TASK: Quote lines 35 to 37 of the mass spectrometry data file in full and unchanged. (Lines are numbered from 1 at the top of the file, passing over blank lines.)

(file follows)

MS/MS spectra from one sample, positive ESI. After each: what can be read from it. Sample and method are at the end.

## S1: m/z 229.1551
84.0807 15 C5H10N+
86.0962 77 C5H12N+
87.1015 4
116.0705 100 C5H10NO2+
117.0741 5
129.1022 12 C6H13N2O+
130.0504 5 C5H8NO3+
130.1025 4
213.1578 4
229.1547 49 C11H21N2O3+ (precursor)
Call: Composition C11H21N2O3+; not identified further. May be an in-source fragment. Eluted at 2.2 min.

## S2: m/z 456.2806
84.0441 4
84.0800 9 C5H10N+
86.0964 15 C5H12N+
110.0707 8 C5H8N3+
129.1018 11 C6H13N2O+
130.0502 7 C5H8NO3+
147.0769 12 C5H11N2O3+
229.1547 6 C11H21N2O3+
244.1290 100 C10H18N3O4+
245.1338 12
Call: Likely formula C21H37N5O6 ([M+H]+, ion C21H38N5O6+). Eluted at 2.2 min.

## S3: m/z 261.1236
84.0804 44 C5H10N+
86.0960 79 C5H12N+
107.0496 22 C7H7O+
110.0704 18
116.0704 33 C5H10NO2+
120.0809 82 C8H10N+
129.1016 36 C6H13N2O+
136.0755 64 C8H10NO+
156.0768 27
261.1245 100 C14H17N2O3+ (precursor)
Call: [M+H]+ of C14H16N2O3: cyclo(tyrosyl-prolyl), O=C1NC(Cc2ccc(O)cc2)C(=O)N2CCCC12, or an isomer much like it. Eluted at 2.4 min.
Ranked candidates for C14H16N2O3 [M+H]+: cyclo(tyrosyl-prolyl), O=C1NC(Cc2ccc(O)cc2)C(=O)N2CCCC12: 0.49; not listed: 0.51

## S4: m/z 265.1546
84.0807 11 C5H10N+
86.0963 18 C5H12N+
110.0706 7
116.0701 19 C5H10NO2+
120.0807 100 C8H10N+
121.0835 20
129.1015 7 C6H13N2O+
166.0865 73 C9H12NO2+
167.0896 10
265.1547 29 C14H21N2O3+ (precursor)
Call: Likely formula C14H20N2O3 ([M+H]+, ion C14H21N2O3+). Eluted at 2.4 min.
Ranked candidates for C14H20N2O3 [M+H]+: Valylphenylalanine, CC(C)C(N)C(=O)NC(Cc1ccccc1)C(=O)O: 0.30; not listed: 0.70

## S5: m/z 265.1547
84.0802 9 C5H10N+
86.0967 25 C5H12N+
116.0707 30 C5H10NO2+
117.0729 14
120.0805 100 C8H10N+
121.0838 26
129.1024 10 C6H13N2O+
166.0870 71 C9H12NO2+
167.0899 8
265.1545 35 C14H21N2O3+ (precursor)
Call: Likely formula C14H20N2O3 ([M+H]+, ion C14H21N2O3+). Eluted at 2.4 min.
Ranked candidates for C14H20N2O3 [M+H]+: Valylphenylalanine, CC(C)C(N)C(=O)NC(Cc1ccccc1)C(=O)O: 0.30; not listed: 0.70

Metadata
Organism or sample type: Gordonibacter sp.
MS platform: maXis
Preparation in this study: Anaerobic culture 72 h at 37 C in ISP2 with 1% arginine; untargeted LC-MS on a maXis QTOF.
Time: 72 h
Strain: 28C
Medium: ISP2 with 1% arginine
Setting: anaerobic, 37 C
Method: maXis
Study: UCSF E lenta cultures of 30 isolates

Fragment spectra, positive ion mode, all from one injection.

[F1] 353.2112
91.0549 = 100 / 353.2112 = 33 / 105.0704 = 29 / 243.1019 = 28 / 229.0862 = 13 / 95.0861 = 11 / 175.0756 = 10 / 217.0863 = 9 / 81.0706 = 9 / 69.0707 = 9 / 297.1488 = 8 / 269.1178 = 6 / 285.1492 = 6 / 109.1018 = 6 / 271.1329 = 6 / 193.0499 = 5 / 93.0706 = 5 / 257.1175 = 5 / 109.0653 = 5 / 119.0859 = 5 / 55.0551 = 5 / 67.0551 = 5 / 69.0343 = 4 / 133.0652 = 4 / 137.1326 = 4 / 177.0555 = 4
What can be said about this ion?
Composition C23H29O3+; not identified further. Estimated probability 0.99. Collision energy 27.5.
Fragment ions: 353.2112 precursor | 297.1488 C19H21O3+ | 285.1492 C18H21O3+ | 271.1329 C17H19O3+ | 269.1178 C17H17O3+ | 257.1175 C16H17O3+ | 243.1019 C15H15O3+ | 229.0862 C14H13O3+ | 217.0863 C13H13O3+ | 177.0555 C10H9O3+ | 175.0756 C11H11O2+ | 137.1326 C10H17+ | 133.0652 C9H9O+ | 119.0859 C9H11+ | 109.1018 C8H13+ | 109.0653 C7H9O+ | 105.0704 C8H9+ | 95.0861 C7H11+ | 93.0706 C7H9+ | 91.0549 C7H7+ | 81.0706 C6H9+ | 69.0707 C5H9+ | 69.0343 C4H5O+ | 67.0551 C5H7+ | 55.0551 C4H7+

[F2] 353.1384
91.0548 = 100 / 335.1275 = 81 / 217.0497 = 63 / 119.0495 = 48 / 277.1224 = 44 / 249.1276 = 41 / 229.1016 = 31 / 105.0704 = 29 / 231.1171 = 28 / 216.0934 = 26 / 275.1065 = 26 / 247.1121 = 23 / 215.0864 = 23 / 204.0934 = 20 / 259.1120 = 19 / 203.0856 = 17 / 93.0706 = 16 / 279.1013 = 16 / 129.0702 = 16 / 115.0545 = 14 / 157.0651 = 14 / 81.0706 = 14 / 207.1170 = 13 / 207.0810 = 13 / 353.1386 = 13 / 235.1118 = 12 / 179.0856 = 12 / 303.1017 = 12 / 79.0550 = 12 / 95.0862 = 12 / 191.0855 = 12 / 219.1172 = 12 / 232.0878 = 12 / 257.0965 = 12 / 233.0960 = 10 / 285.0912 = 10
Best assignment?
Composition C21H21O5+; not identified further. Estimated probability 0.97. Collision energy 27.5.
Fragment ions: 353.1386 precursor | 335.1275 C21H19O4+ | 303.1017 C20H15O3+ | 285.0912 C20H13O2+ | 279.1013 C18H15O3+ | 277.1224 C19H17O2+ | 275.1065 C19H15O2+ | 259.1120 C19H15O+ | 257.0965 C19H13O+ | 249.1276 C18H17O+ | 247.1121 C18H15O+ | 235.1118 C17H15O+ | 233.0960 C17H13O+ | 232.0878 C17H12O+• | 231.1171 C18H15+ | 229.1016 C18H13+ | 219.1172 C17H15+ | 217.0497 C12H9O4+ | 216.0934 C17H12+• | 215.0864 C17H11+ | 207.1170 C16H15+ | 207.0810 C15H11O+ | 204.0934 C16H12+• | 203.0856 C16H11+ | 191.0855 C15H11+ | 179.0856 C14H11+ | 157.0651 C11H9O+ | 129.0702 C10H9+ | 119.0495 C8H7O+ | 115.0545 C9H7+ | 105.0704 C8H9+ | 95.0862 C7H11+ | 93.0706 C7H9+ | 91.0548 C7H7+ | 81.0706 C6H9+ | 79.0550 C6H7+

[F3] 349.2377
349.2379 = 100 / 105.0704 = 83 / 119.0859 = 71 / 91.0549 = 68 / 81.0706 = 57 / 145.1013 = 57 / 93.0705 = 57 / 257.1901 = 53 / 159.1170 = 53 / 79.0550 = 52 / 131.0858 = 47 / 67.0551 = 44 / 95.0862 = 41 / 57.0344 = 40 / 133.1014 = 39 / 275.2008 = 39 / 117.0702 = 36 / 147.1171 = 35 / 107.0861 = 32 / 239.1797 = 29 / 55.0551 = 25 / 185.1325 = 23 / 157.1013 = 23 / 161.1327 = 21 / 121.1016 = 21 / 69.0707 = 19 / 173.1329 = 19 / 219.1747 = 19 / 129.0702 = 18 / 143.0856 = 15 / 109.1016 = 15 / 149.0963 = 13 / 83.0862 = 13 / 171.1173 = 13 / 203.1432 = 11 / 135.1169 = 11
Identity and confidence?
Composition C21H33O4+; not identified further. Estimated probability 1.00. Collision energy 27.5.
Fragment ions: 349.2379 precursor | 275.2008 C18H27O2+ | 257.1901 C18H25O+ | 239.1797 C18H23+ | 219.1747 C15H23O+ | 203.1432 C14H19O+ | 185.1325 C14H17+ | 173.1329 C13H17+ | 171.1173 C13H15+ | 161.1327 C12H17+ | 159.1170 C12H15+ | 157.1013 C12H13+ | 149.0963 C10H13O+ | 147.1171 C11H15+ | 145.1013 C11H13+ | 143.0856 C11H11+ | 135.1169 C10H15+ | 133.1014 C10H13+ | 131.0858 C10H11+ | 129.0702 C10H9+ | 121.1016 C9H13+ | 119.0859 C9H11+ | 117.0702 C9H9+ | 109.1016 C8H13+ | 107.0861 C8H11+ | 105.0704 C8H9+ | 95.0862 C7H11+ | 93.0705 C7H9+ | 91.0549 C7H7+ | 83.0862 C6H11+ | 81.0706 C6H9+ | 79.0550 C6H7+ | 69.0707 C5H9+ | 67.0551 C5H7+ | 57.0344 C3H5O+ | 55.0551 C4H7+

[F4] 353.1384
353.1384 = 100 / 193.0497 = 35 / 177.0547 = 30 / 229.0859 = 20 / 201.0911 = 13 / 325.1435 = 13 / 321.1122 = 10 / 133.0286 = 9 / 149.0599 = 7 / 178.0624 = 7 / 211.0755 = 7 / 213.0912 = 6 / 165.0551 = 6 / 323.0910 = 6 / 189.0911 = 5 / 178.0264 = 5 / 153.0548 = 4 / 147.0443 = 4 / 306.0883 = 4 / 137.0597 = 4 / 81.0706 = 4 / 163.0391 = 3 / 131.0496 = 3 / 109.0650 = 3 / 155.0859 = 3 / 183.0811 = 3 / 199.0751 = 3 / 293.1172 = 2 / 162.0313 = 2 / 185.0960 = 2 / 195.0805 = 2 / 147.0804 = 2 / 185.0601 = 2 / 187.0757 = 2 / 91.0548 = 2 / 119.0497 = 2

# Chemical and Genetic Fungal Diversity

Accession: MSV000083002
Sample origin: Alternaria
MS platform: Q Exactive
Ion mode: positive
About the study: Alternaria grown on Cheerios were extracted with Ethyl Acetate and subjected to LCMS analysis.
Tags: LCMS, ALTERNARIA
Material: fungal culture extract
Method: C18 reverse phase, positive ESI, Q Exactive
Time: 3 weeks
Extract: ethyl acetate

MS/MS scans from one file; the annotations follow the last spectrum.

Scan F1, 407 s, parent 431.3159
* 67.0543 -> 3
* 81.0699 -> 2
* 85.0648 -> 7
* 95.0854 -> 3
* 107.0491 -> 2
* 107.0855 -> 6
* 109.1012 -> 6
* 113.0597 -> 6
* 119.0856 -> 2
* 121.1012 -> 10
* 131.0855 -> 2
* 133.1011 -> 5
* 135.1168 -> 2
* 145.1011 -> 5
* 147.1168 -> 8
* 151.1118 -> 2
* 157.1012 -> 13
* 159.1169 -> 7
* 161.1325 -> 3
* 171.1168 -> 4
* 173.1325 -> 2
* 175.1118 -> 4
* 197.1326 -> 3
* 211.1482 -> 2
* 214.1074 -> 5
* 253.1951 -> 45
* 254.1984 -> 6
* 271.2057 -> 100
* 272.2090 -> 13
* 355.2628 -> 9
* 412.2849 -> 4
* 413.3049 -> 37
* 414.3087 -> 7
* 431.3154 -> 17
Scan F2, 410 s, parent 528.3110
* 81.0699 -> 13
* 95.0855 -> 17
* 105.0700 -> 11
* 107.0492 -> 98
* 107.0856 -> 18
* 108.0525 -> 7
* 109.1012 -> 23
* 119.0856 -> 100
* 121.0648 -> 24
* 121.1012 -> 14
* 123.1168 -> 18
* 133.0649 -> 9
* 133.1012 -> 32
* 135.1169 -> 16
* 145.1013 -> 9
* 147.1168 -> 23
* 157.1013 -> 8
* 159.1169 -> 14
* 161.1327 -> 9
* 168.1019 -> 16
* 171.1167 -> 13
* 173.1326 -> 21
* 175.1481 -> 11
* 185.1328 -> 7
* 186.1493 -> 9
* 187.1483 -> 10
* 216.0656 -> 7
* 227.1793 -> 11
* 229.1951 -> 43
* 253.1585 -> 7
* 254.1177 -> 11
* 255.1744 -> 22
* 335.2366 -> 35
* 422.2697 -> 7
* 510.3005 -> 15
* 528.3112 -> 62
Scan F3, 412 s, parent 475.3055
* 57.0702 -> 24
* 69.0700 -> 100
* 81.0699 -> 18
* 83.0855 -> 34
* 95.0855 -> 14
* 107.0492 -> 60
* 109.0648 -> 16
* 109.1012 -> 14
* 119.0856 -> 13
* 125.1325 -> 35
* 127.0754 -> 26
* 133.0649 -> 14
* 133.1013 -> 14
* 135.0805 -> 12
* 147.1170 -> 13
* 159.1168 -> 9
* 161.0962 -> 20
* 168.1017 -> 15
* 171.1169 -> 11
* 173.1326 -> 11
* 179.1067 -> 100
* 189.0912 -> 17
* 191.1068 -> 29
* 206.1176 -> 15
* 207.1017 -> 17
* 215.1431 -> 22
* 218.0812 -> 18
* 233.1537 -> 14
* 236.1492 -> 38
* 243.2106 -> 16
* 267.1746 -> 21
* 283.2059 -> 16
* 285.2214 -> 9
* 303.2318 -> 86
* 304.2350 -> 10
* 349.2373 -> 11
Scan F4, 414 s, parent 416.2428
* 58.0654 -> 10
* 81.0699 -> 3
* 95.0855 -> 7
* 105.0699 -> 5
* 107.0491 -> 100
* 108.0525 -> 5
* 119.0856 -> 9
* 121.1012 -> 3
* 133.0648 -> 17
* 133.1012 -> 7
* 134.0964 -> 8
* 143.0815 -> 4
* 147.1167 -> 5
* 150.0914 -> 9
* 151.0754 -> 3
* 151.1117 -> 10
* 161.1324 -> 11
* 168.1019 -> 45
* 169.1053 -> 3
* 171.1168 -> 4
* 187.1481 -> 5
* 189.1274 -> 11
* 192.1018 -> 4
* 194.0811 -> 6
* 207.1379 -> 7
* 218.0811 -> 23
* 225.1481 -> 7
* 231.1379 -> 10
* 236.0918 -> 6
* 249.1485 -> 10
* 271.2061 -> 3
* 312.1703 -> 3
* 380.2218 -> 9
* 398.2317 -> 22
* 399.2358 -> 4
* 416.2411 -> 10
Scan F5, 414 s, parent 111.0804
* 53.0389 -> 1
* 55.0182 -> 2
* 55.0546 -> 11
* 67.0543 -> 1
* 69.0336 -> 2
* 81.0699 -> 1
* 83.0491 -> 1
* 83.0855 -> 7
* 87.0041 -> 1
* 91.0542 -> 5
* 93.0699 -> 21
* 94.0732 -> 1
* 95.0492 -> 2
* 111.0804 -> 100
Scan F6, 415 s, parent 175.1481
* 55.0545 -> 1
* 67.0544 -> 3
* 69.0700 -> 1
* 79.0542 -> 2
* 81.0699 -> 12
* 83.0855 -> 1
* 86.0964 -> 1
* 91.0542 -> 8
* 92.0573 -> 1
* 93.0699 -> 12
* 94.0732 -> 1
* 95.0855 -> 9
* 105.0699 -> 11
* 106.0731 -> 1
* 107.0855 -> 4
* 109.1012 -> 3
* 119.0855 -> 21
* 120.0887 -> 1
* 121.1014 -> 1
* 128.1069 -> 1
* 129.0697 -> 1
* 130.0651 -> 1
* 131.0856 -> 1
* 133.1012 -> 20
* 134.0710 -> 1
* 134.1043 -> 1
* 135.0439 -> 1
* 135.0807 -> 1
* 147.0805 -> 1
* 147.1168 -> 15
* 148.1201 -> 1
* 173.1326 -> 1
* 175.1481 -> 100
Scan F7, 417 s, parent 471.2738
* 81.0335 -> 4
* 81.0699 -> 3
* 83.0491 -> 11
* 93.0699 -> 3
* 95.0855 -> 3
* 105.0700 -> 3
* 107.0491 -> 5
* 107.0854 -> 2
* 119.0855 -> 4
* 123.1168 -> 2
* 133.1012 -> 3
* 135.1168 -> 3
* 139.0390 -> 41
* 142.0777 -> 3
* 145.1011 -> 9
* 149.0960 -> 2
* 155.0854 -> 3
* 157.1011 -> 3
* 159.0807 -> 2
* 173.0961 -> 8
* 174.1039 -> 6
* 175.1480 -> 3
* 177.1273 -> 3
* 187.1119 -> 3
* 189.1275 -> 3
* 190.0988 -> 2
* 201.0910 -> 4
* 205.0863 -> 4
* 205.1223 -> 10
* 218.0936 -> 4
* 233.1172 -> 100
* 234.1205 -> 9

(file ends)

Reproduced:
156.0768 27
261.1245 100 C14H17N2O3+ (precursor)
Call: [M+H]+ of C14H16N2O3: cyclo(tyrosyl-prolyl), O=C1NC(Cc2ccc(O)cc2)C(=O)N2CCCC12, or an isomer much like it. Eluted at 2.4 min.